Côte d'Ivoire
Ivorian troops fight to retake Bouaké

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President Laurent Gbagbo

Will not participate in peace conference

President Laurent Gbagbo

afrol News, 25 September - There are reports of heavy fighting in the central Ivorian city of Bouaké, where troops loyal to the government are trying to oust rebel soldiers in control since 19 September. Meanwhile, 200 US soldiers have arrived neighbouring Ghana to assist French troops in evacuating foreigners from Bouaké.

According to the latest reports from Bouaké, rebels are still in control of the city, which is Côte d'Ivoire's second largest and an important commercial hub. The awaited attack by loyal Ivorian government troops however seems to have begun.

According to an Ivorian journalist, trapped in a hotel in the centre of Bouaké, fighting was now intensifying. He told the 'World Today' that there had been hours of gunfire between the rebel soldiers and loyal government forces. There are still no reports of foreign troops participating in the retake of Bouaké.

Foreign troops are however building up. France has increased its military presence in Côte d'Ivoire by several hundreds troops and 200 US Special Forces members that have arrived in Ghana are bound for Côte d'Ivoire. 

These foreign troops are expected to play a significant part in the liberation of the large number of foreign citizens residing in Bouaké, which include an estimated 600 French and 200 US citizens. Some 160 American schoolchildren are also trapped in Bouaké.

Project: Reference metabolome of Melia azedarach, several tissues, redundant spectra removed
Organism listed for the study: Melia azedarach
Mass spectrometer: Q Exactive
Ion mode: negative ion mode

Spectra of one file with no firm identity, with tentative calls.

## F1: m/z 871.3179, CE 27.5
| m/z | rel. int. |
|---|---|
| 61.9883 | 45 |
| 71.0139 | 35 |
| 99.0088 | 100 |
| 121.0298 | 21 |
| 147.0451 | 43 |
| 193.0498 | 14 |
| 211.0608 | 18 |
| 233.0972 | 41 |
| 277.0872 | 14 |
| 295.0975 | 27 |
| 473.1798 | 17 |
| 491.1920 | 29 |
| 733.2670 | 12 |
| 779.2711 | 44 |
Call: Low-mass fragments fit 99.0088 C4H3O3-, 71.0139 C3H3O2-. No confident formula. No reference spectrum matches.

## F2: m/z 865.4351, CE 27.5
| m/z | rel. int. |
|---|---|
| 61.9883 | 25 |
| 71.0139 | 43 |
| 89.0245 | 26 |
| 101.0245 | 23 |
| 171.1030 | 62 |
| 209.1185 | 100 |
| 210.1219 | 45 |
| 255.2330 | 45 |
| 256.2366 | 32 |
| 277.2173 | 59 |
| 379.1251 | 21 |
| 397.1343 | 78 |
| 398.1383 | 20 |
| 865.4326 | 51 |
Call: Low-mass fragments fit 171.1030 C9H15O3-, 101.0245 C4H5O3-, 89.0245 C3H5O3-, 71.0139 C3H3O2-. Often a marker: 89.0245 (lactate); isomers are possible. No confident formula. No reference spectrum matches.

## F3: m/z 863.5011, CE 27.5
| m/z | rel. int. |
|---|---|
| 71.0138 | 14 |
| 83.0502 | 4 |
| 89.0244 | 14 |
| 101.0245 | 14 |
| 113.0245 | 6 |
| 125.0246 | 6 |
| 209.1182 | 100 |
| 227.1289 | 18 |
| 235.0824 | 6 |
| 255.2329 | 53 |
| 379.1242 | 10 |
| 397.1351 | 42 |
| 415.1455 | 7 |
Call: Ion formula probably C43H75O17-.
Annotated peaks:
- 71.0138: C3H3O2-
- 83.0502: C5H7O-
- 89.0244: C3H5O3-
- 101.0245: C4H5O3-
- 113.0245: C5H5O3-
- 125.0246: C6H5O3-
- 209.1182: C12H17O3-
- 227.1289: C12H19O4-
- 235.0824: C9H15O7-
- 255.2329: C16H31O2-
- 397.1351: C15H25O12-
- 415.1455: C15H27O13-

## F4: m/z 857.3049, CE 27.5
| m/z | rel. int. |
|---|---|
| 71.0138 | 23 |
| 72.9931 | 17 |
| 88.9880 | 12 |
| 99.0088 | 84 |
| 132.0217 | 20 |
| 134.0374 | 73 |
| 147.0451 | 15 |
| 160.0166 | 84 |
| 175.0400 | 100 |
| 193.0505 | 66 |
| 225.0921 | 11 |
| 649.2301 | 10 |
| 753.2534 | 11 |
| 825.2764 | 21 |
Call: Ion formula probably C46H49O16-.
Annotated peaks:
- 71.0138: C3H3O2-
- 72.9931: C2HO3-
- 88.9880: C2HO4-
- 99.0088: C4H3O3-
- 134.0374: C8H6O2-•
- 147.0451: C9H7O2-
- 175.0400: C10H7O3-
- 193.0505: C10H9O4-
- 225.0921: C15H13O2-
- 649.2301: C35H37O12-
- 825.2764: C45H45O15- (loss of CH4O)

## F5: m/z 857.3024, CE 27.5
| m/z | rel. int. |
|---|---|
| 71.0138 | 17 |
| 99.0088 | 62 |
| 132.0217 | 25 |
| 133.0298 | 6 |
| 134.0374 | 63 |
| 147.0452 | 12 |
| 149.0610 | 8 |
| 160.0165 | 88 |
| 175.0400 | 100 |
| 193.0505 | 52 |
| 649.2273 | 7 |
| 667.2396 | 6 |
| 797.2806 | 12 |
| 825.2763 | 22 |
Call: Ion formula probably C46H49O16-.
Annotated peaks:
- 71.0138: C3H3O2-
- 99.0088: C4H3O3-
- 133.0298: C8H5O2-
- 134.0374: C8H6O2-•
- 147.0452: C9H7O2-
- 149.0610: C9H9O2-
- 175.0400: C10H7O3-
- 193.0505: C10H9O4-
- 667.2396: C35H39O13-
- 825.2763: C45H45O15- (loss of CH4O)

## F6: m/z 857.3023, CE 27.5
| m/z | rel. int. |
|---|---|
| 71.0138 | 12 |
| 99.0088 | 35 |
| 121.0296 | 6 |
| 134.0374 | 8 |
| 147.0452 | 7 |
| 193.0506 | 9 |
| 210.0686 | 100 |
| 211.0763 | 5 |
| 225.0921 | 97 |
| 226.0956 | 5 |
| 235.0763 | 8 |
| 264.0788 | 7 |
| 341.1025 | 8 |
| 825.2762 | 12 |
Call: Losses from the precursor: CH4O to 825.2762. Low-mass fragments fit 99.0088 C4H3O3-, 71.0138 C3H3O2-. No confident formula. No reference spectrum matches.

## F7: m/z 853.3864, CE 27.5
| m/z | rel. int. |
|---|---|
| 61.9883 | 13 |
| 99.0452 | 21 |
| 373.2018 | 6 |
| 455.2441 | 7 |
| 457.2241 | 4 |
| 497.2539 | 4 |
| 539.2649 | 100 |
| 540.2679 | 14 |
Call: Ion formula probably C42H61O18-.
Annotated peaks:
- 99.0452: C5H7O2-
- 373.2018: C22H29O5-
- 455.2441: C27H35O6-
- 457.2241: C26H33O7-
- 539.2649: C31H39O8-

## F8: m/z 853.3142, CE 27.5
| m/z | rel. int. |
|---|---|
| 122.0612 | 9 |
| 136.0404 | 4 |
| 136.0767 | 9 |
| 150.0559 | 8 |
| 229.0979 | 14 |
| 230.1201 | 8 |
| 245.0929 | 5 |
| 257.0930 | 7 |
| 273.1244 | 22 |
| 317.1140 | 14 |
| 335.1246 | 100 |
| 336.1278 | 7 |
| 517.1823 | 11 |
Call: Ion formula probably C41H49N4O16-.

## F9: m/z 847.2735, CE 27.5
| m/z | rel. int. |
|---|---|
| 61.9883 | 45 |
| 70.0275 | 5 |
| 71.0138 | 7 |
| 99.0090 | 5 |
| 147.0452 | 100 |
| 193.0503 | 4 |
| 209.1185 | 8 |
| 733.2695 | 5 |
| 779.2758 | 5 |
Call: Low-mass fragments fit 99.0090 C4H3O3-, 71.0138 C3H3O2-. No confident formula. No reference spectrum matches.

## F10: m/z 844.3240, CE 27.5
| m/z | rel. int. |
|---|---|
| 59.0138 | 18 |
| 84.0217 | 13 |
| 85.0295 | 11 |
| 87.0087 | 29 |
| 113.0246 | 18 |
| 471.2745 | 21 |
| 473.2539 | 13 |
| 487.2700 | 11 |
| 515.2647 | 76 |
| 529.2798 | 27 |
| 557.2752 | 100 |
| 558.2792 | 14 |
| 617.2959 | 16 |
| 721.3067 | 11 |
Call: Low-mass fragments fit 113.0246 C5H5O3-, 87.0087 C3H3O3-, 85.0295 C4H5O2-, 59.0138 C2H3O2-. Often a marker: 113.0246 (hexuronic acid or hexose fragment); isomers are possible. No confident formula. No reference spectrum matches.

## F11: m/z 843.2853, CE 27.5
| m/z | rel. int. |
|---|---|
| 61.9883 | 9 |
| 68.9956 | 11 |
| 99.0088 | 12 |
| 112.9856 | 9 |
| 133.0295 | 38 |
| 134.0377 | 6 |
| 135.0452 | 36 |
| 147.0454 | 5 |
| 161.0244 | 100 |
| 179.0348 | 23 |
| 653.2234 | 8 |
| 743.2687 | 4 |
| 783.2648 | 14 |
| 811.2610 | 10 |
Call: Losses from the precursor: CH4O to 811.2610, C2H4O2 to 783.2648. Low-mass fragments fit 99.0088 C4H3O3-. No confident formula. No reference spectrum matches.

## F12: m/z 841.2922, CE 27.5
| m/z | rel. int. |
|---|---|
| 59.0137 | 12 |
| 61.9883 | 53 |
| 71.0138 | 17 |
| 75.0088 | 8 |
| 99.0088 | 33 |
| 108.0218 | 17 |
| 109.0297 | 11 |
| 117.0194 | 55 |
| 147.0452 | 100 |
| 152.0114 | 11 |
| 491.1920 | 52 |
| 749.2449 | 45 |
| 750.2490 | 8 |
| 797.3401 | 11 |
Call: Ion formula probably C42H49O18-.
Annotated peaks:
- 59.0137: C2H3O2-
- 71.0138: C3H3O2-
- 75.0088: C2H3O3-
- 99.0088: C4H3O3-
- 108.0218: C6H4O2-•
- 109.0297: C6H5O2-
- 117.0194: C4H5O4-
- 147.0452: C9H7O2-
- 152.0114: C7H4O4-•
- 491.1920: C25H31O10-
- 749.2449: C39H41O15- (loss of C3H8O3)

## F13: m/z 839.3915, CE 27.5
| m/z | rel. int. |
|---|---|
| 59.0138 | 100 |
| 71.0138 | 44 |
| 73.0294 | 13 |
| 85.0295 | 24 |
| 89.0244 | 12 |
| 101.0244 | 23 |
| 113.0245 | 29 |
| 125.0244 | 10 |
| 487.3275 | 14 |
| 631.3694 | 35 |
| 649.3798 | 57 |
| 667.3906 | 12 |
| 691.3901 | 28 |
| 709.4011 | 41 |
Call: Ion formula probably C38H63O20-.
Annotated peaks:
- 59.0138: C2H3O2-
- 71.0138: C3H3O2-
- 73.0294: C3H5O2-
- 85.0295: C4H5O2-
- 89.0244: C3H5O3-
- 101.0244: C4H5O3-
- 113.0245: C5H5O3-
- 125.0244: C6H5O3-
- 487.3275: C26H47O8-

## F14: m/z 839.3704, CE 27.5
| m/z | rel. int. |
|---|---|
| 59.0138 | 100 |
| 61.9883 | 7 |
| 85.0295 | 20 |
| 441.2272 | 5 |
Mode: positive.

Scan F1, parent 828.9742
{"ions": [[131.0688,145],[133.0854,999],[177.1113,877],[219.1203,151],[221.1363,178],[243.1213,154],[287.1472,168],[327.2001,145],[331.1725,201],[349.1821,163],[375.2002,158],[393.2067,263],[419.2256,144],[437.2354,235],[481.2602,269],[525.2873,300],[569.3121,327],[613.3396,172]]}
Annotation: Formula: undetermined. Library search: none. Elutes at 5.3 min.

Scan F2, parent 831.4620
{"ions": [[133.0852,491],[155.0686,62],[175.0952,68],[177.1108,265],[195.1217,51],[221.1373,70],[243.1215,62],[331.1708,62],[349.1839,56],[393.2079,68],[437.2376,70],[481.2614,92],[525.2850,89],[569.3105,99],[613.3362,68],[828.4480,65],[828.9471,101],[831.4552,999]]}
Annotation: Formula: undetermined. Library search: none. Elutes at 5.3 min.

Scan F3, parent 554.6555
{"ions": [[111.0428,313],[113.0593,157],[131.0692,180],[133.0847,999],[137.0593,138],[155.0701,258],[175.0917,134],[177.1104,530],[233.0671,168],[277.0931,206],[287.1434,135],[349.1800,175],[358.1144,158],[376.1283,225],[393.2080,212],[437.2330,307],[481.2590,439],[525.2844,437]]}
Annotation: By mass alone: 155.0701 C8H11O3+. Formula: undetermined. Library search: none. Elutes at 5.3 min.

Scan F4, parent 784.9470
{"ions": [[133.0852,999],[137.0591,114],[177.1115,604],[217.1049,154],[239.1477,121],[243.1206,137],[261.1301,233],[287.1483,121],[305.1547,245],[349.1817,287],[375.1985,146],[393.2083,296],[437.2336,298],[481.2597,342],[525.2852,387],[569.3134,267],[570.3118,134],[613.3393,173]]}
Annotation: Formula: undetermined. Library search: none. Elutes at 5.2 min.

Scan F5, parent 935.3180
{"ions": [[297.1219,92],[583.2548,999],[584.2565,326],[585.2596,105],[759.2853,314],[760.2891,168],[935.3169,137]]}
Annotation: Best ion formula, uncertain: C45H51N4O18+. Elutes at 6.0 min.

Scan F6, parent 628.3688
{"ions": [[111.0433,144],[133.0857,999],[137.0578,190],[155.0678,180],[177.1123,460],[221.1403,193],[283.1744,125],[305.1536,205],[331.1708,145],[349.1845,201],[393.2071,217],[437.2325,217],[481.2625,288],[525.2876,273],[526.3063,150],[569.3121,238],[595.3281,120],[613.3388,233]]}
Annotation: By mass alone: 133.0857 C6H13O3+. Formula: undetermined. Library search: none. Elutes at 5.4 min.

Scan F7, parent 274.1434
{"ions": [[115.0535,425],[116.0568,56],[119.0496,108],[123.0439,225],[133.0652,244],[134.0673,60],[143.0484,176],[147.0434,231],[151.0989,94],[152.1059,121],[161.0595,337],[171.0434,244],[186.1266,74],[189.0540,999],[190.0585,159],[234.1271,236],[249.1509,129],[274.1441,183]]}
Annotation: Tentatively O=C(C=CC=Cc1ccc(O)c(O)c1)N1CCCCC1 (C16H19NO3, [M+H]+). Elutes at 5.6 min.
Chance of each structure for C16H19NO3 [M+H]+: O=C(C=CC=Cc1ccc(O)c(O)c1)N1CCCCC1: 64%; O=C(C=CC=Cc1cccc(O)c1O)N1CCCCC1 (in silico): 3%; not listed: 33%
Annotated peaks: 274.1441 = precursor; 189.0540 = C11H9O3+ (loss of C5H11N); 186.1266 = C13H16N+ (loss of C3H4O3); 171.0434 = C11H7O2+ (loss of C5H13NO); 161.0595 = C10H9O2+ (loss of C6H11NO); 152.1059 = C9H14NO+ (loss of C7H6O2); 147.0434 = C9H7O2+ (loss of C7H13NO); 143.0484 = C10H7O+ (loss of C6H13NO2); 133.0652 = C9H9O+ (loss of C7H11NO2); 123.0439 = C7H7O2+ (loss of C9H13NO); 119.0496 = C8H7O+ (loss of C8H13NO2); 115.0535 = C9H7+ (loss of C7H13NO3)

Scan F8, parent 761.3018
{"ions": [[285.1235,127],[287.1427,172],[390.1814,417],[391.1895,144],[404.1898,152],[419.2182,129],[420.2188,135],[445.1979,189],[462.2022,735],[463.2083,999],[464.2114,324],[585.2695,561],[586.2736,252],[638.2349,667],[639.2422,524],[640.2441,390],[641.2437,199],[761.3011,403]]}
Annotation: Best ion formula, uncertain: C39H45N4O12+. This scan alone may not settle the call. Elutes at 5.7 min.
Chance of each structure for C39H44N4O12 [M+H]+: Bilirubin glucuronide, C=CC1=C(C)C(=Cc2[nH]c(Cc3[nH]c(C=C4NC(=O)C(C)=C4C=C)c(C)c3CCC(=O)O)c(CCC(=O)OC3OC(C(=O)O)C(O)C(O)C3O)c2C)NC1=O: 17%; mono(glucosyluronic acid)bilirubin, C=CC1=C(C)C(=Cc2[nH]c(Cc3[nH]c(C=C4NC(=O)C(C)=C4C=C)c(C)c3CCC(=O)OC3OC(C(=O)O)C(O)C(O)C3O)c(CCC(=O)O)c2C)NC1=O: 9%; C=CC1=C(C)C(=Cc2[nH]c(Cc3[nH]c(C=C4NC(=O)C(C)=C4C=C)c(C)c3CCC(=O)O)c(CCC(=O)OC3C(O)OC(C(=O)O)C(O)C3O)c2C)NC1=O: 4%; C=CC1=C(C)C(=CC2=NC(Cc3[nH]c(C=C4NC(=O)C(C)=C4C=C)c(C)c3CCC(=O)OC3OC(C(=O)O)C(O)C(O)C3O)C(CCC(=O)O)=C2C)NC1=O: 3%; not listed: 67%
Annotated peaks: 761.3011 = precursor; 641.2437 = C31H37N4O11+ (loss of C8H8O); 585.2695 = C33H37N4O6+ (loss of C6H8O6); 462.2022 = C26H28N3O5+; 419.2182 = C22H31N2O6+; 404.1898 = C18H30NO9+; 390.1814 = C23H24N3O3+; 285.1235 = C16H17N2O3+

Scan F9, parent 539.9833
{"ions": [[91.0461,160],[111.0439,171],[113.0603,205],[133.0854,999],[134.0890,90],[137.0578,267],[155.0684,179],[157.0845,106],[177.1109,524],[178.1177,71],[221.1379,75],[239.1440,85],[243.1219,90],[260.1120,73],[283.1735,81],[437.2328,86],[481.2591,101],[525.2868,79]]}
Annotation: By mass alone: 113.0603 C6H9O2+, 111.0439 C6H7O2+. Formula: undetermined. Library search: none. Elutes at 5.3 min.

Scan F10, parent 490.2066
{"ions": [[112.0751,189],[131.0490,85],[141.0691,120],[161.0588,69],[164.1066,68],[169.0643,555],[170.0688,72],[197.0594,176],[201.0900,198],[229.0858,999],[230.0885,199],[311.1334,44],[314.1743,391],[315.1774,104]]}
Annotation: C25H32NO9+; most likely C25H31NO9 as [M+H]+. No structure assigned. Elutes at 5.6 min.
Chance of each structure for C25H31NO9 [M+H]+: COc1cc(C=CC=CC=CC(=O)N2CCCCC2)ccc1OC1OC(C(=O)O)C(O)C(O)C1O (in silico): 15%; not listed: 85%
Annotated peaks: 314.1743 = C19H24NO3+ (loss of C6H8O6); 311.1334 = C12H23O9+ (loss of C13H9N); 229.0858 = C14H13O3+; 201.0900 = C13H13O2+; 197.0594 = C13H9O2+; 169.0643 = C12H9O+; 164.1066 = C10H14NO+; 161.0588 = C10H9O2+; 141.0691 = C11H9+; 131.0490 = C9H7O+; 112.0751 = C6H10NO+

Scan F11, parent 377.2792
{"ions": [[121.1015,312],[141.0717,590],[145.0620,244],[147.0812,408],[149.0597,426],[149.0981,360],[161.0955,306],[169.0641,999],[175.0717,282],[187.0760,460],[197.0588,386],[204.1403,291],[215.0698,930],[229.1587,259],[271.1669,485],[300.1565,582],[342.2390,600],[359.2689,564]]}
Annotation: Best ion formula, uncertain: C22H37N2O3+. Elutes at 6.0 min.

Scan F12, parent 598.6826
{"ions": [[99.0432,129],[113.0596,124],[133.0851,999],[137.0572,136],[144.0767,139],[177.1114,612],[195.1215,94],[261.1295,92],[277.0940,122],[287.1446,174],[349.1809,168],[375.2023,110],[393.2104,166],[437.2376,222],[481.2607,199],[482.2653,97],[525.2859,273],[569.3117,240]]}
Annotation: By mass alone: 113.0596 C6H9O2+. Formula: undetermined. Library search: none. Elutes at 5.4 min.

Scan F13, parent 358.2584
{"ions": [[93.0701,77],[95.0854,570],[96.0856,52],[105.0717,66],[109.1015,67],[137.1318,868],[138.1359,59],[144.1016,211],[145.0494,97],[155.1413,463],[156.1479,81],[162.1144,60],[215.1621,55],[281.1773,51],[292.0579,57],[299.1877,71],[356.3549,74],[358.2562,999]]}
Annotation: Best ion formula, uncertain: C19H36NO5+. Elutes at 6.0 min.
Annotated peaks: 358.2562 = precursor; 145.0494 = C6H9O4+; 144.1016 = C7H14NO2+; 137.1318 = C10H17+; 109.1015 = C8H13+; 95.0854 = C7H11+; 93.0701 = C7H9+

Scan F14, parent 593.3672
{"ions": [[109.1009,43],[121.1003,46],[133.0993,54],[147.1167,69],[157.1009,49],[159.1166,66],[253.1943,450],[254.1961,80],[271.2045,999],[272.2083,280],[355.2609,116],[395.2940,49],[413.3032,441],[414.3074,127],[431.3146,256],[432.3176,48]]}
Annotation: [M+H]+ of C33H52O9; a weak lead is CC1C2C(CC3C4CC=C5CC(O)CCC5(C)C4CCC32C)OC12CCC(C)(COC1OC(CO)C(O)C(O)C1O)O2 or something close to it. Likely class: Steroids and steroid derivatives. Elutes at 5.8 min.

Even if foreign troops may participate in the retake of Bouaké, officially France and the US are not siding with the government. "This violent crisis is an internal affair, and the concern of our political authorities is that our citizens as well as those of the international community don't pay the price," according to French army spokesman Christian Baptiste. Parallel explanations were given by the US military.

Meanwhile, there are increased critical international voices against the Ivorian government's militant reaction to what started as a limited mutiny among disgruntled soldiers. Although primarily criticising the rebels for having taken up arms, the UN, the African Union and several governments (including France) have urged Ivorian President Laurent Gbagbo to find a peaceful solution to the crisis. Rebel spokesmen have said they were open to negotiations.

President Gbagbo however has promised a military retake of the growing area held by the rebels and his government is sliding into the vocabulary of war. This has included a censorship of the parts of the press likely to publish critical voices. Foreign broadcasters are jammed and oppositional newspapers have not appeared during the last days, the official explanation being the existing "state of war".

Another setback for a peaceful solution has been the postponement of an international conference in Morocco to discuss the crisis. Here, the Heads of State of Côte d'Ivoire and seven other countries of the region were to look at possible solutions to the conflict and the alleged role of neighbouring countries in the rebel assaults. Also the Ivorian reprisals against Burkinabe and Malian immigrants were to be debated. President Gbagbo however cancelled his participation.

Sources: Based on Ivorian govt, UN,  press reorts and afrol archives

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